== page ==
Visual display of the Steel City (Towboat, 1926-1941)

Steel City (Towboat, 1926-1941)

  • BOAT DESCRIPTION: Sternwheel
  • BOAT TYPE: Towboat
  • BUILT: Point Pleasant, West Virginia, 1926
  • FINAL DISPOSITION: Sank at Pittsburgh on June 4, 1941
  • OWNERS: Captain Charles T. Campbell (1926); Iron City Sand and Gravel Company (1927); Campbell Transportation Company; Upper Mississippi River Barge Line
  • OFFICERS & CREW: August, 1926: Captain Charles A. Gebhardt (master), James Woodward (pilot), Austin Butler (chief engineer); Captain David A. McDonald (master sometime after 1926); Henry Lindenburn (pilot); Gus Butler (chief engineer); Ray Gill (second engineer); Walter Henson (mate); James Leech (striker engineer)
  • RIVERS: Mississippi River; Ohio River; Monongahela River
  • OTHER INFORMATION: Ways - T2337; Designed by Floyd Alexander, a native of Marietta, Ohio and long with the Marietta Manufacturing Company, she came out new in August, 1926. She towed for Wheeling Steel a short time, then went south with a J. & L. tow, Captain David A. McDonald, master. On this trip, the striker engineer, James Leech, who was the brother-in-law of Charles Campbell, lost two fingers when his left hand was caught in a pump. The Iron City Sand and Gravel Company bought her in May, 1927. Although she towed sand and gravel, she also was chartered out quite a bit of the time to Campbell Transportation Company and others. In April, 1938 her tow went through the wickets at Lock 10, Ohio River. For most of 1939 she was on the upper Mississippi River, working for the Upper Mississippi River Barge Line, under the management of J. C. Goodsell. On June 4, 1941, she was torn away from the Iron City landing in a flash flood and struck a pier of the PRR bridge in the Monongahela River, Pittsburgh, and was lost. Her machinery later went on the sternwheel towboat I. A. O'Shaughnessy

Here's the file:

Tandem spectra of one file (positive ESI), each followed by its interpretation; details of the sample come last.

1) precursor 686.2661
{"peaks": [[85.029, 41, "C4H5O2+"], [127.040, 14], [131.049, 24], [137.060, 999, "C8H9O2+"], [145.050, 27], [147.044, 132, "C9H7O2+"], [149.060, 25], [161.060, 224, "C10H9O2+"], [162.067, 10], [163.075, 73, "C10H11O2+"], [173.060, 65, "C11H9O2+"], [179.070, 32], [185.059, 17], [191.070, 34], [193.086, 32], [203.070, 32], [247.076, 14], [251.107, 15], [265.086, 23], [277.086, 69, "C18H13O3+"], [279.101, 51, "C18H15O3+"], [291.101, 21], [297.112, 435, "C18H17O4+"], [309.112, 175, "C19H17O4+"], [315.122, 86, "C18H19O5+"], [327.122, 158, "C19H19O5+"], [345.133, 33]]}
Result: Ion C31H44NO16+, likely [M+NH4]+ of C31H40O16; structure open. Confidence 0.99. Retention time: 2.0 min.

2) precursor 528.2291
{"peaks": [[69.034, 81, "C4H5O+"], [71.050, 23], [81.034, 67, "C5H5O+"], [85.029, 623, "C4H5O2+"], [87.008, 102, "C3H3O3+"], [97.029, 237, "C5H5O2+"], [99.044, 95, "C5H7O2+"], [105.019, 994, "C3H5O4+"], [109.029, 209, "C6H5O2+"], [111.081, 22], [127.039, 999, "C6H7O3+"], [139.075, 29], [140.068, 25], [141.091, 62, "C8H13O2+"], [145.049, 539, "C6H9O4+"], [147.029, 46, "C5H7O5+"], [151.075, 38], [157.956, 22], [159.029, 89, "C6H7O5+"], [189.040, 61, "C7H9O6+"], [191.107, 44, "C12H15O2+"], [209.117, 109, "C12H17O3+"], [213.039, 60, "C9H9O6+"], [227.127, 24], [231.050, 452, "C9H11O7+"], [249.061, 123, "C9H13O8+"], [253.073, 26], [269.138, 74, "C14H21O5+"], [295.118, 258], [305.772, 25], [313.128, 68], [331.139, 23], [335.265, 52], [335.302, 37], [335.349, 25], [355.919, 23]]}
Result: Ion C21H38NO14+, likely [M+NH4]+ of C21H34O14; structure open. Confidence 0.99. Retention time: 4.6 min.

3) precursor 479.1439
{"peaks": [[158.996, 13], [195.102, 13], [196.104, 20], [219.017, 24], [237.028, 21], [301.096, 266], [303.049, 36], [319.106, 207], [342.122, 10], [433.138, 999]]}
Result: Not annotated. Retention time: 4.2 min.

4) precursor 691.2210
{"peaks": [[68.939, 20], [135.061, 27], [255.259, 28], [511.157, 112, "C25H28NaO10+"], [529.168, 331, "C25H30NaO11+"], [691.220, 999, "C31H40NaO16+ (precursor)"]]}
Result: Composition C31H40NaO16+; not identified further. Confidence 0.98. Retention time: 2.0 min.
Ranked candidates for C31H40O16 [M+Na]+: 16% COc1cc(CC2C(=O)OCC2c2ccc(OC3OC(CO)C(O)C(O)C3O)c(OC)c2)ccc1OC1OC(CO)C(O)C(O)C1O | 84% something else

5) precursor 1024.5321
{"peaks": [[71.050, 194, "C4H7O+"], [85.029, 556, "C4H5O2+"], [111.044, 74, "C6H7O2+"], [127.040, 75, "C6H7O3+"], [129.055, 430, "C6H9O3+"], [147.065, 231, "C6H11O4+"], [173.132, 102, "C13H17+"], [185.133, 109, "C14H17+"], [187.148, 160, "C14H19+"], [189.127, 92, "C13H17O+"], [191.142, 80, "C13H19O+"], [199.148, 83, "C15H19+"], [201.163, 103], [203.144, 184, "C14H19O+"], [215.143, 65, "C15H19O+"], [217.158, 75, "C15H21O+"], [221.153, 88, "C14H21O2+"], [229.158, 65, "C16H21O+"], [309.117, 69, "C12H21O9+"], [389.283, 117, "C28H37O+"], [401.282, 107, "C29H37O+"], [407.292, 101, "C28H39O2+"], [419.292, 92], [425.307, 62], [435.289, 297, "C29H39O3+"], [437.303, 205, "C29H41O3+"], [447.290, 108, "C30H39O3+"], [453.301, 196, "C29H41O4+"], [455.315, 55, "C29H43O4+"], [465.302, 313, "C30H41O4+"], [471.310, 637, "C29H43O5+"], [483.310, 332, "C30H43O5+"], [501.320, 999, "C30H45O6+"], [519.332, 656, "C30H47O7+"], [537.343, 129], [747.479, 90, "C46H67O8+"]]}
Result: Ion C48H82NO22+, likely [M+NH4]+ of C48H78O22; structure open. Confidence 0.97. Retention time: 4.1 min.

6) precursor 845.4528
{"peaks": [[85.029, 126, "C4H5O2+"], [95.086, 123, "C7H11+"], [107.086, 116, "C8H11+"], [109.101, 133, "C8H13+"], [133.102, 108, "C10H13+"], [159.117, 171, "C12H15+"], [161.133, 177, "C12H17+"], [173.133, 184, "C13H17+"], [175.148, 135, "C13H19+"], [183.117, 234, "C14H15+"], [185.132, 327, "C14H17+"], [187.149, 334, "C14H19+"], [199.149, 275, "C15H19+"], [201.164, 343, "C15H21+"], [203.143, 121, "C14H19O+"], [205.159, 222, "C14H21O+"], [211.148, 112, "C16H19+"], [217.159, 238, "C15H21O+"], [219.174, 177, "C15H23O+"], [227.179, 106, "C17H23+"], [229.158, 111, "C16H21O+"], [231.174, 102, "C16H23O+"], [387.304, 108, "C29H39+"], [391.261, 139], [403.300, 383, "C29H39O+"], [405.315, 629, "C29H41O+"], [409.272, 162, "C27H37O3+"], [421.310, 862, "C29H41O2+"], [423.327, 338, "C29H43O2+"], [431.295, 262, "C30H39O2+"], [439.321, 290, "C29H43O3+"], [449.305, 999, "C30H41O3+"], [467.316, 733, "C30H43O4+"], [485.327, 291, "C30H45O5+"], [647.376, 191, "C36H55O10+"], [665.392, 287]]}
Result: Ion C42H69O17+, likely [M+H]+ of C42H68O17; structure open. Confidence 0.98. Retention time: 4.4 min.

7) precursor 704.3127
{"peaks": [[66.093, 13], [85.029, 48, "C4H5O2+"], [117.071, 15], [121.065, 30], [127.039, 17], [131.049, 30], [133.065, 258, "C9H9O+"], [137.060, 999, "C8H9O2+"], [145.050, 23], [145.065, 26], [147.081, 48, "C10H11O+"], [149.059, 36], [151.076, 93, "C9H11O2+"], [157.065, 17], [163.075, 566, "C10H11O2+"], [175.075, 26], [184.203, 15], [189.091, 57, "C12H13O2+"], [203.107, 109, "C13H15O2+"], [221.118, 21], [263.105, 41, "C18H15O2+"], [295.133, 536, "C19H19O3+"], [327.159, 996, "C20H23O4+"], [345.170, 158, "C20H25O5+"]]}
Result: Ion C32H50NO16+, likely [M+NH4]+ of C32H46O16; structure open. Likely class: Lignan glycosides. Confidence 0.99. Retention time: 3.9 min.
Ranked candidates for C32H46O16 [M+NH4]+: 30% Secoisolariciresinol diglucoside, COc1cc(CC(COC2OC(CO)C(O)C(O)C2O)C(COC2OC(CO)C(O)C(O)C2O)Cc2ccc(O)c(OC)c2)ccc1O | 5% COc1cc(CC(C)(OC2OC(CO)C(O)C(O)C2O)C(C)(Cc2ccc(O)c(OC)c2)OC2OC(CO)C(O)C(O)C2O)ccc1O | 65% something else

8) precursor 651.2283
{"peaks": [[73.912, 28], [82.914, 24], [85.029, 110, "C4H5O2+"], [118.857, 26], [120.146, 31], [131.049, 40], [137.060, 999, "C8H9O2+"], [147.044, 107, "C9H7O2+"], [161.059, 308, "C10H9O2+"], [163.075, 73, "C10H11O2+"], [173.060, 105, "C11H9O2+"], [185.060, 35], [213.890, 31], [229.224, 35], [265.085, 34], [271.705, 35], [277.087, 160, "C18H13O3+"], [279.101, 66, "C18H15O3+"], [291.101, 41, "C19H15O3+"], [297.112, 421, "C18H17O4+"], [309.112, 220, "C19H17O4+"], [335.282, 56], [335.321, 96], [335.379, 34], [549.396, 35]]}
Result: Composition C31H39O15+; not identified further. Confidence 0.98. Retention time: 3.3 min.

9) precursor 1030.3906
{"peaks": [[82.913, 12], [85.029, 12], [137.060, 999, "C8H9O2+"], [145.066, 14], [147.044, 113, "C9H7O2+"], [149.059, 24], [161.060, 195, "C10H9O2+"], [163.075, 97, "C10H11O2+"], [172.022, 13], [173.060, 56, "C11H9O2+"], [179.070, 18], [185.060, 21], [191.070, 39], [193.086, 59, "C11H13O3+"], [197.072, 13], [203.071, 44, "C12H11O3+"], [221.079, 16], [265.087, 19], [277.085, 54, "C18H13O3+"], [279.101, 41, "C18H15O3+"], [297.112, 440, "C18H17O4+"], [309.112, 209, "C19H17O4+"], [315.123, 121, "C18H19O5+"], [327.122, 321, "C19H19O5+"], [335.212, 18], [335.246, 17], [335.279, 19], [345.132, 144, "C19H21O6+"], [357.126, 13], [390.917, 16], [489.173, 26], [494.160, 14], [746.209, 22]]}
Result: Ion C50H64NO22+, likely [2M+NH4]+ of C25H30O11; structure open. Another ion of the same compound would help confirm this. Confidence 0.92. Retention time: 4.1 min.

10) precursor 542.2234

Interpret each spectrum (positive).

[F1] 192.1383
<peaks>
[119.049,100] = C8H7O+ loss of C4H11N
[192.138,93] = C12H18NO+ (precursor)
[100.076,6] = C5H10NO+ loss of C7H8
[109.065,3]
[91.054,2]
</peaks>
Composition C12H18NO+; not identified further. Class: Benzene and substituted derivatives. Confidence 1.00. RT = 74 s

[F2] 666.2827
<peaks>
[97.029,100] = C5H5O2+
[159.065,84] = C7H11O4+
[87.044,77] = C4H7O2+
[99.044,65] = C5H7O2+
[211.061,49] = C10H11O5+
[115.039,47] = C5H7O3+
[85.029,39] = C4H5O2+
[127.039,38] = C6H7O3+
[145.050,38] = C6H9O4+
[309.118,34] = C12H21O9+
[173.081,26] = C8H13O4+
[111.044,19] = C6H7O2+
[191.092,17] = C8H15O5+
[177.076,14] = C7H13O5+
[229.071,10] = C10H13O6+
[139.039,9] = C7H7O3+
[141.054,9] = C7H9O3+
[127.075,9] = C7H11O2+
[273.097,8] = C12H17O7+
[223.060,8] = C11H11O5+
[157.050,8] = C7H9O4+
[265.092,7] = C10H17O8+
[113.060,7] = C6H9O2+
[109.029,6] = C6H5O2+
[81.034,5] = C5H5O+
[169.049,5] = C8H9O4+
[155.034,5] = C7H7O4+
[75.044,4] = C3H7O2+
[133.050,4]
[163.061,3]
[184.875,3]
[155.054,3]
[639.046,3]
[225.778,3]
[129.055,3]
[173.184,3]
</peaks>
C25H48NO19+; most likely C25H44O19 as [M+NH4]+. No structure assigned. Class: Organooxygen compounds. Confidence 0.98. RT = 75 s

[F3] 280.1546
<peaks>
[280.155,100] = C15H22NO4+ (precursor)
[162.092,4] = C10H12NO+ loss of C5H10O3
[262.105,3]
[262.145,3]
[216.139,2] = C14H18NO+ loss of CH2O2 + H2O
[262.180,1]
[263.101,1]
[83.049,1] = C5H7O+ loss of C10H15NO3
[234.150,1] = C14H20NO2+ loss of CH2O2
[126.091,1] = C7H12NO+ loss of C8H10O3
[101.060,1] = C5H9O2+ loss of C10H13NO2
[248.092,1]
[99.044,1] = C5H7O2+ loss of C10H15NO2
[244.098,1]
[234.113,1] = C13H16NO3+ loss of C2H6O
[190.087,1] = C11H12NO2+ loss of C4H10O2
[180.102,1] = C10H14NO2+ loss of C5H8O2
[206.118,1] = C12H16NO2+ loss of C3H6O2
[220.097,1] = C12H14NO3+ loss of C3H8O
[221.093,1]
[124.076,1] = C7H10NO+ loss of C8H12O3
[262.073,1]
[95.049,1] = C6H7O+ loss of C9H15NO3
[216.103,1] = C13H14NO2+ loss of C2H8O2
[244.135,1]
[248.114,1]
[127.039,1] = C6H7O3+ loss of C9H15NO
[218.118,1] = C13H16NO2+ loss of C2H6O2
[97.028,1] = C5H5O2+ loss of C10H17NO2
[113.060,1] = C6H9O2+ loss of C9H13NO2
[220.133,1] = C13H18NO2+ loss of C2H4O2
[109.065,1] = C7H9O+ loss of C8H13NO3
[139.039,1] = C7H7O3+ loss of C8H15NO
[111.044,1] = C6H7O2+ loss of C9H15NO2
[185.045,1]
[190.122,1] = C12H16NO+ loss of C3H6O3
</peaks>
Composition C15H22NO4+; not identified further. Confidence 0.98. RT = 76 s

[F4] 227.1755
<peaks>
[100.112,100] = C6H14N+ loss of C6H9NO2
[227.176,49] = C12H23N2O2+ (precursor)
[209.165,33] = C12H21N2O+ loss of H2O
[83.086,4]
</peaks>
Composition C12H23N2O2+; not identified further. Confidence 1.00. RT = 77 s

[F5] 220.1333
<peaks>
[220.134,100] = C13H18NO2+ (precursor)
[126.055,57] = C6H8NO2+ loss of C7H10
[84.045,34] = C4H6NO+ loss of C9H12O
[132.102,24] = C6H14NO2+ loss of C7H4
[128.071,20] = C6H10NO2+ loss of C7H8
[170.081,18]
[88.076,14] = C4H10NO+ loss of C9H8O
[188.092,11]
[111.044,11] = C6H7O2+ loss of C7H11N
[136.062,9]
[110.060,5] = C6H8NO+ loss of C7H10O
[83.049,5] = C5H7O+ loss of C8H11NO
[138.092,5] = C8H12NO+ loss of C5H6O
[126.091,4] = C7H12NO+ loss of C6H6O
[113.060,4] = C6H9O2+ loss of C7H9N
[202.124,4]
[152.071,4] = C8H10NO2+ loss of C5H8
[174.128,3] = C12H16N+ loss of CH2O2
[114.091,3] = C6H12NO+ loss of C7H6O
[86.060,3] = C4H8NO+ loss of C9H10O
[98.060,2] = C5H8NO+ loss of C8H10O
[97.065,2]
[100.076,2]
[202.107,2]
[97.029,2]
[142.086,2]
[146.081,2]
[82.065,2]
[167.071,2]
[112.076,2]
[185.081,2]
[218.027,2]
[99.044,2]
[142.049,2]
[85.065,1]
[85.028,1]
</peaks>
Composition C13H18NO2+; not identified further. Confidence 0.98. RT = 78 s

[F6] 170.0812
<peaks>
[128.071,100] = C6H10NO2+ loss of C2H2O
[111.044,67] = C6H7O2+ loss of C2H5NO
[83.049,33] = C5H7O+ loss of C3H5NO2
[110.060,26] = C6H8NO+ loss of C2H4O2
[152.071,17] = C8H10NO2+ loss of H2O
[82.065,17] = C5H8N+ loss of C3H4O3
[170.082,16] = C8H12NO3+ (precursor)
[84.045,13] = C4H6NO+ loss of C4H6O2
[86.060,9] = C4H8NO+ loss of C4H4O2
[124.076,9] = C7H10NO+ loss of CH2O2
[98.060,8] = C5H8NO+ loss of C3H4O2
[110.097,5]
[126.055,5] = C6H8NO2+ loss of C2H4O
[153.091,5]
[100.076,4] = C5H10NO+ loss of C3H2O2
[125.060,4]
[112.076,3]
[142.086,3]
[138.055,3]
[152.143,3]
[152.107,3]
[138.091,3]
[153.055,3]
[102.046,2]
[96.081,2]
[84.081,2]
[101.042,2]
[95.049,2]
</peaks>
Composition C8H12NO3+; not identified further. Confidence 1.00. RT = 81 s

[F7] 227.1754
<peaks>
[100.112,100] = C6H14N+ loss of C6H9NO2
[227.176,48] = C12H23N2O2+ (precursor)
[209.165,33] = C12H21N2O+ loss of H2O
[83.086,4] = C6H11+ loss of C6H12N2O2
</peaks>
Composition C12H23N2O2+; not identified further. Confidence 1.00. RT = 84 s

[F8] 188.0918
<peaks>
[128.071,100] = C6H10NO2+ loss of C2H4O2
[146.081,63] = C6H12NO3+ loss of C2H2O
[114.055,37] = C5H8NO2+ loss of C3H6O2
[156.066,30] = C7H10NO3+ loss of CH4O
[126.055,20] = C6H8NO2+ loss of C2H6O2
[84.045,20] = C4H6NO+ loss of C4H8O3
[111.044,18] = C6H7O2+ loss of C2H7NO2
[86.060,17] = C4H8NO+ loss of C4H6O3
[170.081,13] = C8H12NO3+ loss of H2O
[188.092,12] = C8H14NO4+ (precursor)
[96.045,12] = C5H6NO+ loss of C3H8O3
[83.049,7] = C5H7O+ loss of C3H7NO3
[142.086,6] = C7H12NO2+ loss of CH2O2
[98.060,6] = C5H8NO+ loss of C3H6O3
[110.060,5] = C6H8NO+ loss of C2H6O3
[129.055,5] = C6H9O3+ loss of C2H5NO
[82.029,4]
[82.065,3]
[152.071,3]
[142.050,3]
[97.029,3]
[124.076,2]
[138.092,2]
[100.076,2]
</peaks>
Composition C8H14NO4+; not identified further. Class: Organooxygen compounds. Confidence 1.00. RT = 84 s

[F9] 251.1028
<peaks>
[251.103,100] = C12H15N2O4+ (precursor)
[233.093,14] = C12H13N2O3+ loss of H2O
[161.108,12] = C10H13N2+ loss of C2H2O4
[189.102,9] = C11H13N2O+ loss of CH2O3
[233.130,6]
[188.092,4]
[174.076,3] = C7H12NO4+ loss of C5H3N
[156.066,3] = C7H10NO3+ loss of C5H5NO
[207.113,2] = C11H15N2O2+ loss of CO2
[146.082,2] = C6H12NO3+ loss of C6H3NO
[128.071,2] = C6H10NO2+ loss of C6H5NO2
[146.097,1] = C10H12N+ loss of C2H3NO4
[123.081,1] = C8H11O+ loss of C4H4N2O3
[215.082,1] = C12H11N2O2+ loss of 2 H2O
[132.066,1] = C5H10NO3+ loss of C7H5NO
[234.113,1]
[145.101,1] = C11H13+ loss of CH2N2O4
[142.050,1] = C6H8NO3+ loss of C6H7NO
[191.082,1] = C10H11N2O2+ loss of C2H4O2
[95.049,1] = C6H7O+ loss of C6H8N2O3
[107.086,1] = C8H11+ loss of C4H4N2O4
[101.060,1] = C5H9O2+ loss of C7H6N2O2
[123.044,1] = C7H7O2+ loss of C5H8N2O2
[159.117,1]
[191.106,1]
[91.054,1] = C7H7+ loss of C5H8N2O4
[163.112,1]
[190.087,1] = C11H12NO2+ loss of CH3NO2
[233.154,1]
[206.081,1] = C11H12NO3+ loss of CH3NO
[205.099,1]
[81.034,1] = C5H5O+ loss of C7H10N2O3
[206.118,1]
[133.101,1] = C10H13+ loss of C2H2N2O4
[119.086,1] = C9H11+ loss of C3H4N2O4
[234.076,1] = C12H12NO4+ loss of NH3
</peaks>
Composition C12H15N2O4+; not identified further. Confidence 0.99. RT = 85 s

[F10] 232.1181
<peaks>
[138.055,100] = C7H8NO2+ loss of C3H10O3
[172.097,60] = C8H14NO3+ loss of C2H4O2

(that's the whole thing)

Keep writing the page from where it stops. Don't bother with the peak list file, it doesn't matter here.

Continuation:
• Steel City (A)


Local identifier
  • Neg. 51252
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